Business schools were ‘used as a cash cow’, says Willetts

Universities were guilty in the past of “extracting money” from business school students without giving them good quality teaching.

October 1, 2013

That is the view of David Willetts, the universities and science minister, who made the comments during a fringe event at the Conservative Party conference in Manchester as he launched a charter for business schools that help small businesses and start-ups.

Mr Willetts told the event, hosted by the Association of Business Schools, that he had been “frustrated” by the position of business schools two years ago.

As well as a US-dominated research agenda, “universities were extracting money from students, both domestic and international, at business schools without giving a high enough quality teaching experience,” said Mr Willetts.

When he visited business schools, it was often the case that their main request was to be able to declare independence from their universities “so they could keep more of their money”, Mr Willetts.

This was because business schools were being “used as a cash cow for the rest of the university”, the minister said.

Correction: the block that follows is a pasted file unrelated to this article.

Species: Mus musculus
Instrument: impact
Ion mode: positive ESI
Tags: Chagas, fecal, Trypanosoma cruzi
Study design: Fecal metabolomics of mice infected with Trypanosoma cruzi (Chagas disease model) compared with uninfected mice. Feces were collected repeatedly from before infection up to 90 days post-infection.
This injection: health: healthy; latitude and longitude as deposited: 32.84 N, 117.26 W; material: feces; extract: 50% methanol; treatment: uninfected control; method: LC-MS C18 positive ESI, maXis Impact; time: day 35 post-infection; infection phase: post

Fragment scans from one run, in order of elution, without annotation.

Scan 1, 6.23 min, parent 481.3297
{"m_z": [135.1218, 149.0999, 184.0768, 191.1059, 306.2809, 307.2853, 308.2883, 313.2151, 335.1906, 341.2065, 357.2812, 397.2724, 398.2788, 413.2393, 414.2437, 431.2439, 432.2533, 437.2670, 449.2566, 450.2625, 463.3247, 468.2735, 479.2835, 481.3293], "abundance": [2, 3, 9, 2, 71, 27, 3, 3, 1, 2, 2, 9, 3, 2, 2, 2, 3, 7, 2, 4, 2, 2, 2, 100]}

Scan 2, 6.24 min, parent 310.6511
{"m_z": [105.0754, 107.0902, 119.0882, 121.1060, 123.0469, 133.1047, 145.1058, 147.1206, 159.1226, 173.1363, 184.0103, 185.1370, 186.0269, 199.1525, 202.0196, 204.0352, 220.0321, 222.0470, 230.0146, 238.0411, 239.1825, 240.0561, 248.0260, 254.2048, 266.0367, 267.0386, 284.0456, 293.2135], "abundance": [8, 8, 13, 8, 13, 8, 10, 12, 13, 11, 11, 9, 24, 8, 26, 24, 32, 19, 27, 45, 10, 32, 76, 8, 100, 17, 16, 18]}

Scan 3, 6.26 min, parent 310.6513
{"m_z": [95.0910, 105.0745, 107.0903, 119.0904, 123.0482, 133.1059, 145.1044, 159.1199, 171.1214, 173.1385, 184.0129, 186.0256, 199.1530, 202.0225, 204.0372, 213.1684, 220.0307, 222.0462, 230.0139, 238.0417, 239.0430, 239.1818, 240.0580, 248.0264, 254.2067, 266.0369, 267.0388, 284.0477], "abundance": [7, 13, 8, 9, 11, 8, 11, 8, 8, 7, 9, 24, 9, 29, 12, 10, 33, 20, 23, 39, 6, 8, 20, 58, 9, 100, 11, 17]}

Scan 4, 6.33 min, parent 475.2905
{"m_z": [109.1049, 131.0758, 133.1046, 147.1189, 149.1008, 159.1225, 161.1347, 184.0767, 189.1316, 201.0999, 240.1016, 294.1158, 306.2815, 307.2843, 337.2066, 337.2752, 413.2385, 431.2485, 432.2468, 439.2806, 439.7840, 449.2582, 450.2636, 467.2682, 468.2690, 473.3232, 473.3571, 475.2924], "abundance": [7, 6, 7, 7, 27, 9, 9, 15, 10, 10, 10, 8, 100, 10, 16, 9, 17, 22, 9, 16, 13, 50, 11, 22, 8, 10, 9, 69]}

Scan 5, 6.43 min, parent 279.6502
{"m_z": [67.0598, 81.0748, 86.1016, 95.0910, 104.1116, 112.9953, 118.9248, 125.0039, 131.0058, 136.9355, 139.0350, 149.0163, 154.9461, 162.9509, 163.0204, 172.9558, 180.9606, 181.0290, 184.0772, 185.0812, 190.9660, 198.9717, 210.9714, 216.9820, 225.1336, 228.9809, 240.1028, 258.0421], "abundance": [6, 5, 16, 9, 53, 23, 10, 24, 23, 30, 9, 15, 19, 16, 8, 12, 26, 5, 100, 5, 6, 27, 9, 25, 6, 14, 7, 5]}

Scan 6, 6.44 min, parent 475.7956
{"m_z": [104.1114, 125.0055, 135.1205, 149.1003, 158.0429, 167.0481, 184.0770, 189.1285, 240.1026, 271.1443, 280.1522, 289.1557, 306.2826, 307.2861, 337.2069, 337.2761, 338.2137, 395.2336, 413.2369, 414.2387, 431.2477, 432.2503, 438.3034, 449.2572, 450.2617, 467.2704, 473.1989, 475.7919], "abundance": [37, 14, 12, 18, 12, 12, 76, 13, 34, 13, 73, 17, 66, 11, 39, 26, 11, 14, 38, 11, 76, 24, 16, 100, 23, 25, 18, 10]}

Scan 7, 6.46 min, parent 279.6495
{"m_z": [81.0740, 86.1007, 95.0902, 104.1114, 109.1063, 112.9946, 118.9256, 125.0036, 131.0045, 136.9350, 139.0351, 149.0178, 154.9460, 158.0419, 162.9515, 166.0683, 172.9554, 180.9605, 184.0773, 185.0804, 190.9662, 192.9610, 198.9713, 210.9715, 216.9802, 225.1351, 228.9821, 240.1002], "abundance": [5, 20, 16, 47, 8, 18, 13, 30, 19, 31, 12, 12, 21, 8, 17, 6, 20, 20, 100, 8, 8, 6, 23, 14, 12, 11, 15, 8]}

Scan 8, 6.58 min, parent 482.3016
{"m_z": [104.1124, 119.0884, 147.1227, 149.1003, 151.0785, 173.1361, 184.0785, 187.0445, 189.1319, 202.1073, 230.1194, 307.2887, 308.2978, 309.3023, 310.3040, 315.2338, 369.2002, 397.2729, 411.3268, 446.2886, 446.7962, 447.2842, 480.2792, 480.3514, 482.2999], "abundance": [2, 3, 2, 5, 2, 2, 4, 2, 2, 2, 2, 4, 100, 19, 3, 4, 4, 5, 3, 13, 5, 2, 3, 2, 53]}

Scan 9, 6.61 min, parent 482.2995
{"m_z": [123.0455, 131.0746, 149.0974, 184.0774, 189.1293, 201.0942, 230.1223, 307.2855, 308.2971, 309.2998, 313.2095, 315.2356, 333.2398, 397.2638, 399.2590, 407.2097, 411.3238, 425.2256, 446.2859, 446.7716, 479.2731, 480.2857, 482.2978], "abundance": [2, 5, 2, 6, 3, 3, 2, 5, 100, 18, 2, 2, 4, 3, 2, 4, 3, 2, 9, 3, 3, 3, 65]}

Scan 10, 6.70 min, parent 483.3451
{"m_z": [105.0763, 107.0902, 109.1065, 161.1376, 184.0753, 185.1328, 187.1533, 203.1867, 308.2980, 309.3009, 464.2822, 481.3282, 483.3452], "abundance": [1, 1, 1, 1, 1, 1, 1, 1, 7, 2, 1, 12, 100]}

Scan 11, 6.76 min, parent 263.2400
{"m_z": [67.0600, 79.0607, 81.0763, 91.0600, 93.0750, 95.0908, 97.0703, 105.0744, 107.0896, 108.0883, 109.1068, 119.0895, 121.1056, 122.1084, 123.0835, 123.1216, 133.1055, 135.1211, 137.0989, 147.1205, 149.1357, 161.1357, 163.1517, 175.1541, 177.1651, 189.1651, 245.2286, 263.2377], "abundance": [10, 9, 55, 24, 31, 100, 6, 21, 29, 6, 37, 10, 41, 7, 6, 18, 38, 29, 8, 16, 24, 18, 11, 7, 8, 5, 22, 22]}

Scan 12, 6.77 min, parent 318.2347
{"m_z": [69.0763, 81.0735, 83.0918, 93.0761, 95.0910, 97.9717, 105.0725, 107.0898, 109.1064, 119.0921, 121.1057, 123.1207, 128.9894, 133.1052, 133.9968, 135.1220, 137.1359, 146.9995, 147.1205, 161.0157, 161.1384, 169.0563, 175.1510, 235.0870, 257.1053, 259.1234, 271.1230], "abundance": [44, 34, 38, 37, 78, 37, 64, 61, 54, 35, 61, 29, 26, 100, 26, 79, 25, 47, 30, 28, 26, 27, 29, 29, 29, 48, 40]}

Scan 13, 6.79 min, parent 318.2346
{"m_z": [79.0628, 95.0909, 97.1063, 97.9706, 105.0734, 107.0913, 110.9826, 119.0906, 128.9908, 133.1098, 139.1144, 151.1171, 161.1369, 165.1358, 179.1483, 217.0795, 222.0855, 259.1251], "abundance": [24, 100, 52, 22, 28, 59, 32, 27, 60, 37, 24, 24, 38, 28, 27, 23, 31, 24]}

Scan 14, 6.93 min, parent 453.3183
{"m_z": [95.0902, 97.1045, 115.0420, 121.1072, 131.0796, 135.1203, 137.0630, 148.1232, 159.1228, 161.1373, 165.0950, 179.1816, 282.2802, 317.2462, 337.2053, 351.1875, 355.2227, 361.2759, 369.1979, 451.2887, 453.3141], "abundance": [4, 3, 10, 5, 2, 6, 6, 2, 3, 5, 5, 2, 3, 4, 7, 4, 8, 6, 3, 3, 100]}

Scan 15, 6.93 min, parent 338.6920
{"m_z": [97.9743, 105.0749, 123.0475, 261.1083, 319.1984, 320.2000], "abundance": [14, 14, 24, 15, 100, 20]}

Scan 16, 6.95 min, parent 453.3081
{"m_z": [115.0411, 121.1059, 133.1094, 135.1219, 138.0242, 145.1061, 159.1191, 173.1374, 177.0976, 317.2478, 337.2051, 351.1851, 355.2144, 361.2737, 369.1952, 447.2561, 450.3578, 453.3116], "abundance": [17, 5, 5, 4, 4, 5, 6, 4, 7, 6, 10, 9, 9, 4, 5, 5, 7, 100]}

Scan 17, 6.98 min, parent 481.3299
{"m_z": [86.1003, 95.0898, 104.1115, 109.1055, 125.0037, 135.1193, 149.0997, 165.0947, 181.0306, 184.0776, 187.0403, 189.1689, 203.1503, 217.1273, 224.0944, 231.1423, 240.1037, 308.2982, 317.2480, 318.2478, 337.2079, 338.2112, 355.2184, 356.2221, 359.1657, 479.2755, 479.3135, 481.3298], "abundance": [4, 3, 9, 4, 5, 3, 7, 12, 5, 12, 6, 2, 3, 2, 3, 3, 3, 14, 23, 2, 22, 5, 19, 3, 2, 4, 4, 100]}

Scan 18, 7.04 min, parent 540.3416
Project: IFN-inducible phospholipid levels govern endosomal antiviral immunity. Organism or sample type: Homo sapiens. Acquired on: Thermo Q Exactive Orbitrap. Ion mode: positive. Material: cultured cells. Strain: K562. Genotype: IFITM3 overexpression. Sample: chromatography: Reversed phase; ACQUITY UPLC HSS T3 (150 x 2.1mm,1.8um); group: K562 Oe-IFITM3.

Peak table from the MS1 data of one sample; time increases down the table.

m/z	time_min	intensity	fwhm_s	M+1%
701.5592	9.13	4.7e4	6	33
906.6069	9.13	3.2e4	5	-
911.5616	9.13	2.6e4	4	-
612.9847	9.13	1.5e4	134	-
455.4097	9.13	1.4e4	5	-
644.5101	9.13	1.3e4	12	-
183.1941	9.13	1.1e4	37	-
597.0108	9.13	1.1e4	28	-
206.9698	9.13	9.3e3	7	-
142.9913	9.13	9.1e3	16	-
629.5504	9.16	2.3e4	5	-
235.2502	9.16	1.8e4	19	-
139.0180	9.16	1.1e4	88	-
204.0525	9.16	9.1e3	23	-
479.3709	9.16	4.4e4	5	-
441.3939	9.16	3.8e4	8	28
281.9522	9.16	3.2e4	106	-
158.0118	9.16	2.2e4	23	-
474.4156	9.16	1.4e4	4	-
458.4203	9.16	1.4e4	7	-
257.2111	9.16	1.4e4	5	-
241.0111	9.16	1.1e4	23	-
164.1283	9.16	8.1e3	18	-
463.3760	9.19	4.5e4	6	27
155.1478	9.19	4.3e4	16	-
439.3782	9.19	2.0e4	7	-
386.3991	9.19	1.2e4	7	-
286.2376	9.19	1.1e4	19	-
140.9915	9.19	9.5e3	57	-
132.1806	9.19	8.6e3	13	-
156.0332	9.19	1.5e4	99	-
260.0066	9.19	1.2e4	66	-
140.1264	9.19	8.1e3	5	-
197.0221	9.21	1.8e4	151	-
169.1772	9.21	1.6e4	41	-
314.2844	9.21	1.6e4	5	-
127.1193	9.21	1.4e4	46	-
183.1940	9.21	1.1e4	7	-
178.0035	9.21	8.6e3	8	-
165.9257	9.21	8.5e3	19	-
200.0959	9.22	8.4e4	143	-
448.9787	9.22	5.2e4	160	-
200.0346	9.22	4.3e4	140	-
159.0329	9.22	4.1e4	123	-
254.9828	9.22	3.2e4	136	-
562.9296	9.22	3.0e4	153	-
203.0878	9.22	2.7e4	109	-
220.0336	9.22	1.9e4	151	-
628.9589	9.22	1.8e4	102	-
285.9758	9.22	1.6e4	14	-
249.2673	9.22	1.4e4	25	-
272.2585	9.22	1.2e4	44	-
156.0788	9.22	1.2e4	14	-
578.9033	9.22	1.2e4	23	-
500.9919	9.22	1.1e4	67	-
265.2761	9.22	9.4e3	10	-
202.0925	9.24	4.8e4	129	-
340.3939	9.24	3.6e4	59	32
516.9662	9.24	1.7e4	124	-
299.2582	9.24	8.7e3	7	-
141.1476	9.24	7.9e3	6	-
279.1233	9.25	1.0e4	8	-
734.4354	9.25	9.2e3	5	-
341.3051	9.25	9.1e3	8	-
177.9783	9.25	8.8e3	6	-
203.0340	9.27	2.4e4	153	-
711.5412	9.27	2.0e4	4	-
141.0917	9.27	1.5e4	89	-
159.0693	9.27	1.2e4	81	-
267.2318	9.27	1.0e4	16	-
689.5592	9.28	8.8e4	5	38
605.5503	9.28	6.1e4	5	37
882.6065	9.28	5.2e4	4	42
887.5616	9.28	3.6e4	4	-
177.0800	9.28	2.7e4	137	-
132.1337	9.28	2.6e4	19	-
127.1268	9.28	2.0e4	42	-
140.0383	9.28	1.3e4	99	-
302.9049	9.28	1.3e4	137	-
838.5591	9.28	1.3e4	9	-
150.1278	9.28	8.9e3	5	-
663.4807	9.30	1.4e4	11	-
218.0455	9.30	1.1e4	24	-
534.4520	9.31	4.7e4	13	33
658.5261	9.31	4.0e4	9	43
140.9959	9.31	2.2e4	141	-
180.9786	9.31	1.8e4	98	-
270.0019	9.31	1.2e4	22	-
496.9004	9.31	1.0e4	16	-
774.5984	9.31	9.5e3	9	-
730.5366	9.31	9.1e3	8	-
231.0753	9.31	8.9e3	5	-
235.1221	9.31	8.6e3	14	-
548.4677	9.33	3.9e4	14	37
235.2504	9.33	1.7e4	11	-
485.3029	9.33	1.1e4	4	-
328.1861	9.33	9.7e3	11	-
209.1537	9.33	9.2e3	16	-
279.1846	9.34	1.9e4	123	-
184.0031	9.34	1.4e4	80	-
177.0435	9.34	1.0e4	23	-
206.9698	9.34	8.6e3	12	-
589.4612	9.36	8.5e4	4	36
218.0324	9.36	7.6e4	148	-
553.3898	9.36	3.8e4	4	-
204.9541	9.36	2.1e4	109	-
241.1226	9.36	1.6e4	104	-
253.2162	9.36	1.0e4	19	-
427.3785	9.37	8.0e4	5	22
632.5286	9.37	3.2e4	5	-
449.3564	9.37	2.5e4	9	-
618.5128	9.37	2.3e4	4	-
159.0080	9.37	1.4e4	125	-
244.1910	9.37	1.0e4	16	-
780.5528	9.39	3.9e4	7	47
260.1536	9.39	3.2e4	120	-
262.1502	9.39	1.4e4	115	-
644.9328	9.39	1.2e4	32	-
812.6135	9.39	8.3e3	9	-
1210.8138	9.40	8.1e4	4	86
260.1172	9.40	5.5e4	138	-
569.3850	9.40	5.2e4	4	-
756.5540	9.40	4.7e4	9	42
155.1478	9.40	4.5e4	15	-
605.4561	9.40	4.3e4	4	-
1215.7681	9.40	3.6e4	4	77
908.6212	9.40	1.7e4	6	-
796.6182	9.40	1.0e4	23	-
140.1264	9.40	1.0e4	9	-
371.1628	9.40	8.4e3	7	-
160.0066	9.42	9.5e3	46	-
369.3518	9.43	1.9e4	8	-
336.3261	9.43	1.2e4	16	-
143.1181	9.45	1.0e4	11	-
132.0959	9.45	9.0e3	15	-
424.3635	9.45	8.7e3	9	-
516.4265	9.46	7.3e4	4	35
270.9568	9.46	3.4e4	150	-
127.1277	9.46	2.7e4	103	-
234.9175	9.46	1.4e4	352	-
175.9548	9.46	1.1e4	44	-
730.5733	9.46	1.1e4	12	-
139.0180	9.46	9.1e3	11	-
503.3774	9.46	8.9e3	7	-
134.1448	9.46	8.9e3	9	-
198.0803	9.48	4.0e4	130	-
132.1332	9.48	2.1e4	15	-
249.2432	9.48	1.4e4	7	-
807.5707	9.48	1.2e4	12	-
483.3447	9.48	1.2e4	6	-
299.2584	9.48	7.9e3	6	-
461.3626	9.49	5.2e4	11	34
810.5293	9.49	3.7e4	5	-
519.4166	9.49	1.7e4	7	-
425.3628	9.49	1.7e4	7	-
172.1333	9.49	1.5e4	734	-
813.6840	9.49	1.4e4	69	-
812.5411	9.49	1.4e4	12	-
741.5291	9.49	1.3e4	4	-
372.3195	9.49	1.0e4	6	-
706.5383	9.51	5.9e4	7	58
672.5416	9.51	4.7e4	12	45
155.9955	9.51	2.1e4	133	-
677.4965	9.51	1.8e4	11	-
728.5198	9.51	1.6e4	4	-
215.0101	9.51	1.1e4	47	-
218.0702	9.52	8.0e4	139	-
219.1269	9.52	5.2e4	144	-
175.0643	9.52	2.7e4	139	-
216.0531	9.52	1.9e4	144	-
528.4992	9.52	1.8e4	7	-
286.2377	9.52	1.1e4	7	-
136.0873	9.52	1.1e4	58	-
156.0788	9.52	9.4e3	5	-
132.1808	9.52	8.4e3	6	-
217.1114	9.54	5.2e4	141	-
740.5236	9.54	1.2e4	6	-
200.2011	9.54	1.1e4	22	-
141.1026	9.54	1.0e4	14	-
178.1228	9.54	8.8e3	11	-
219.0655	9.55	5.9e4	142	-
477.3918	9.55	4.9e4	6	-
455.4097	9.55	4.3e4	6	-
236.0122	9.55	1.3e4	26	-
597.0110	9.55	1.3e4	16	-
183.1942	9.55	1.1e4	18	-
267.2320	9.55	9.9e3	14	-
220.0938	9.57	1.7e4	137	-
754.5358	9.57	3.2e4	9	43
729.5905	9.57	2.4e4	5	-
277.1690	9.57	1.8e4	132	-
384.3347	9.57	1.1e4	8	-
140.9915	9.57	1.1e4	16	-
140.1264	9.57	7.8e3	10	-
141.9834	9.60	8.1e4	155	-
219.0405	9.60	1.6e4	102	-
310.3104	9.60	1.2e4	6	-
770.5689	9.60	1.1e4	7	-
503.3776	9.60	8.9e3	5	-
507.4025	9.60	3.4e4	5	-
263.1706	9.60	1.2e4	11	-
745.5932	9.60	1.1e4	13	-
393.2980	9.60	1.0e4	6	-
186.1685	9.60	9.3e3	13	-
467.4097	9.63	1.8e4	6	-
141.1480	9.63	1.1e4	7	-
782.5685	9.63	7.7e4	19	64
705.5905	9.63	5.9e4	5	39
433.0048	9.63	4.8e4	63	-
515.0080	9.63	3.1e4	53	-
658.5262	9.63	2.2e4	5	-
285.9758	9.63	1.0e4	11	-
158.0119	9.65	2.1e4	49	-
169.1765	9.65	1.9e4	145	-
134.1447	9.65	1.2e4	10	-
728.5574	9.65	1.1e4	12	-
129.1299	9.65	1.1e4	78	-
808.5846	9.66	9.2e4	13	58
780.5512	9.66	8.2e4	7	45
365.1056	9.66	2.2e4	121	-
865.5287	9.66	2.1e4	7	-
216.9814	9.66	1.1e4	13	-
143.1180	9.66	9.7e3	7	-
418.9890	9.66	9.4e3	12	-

He added: “Business schools were not as engaged with the local economy and the local business community as they should have been.”

But Mr Willetts said that under chief executive Paul Marshall and chairman Angus Laing, the ABS had “moved from ignoring these issues to a very constructive engagement”.

And the government’s changes to fees and student number controls had allowed students to push for higher teaching quality, Mr Willetts said.

He argued that “unleashing the forces of consumerism is the best single way we’ve got of restoring high academic standards”.

In May, a report by Lord Young, the prime minister’s adviser on enterprise, recommended that business schools become more closely engaged with small businesses.

Following this up, Mr Willetts announced plans for a Small Business Charter and Awards scheme for business schools.

The scheme aims to establish, under a Royal Charter, a professional association for business schools. Membership will be based on a business school’s ability to demonstrate effective help to small firms and their students to start and grow a business.

Mr Willetts said this was an “excellent example of how we can engage with the local economy”.

john.morgan@tsleducation.com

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Reader's comments (1)

It may be true for some business schools. But I think there will always be some schools ranking higher than others. Reasons can be several: their long history, funds available to them, research of faculty, and career of the graduates. Many schools may not have lots of resources but they still provide some education within their means. DbaiG Bolee.com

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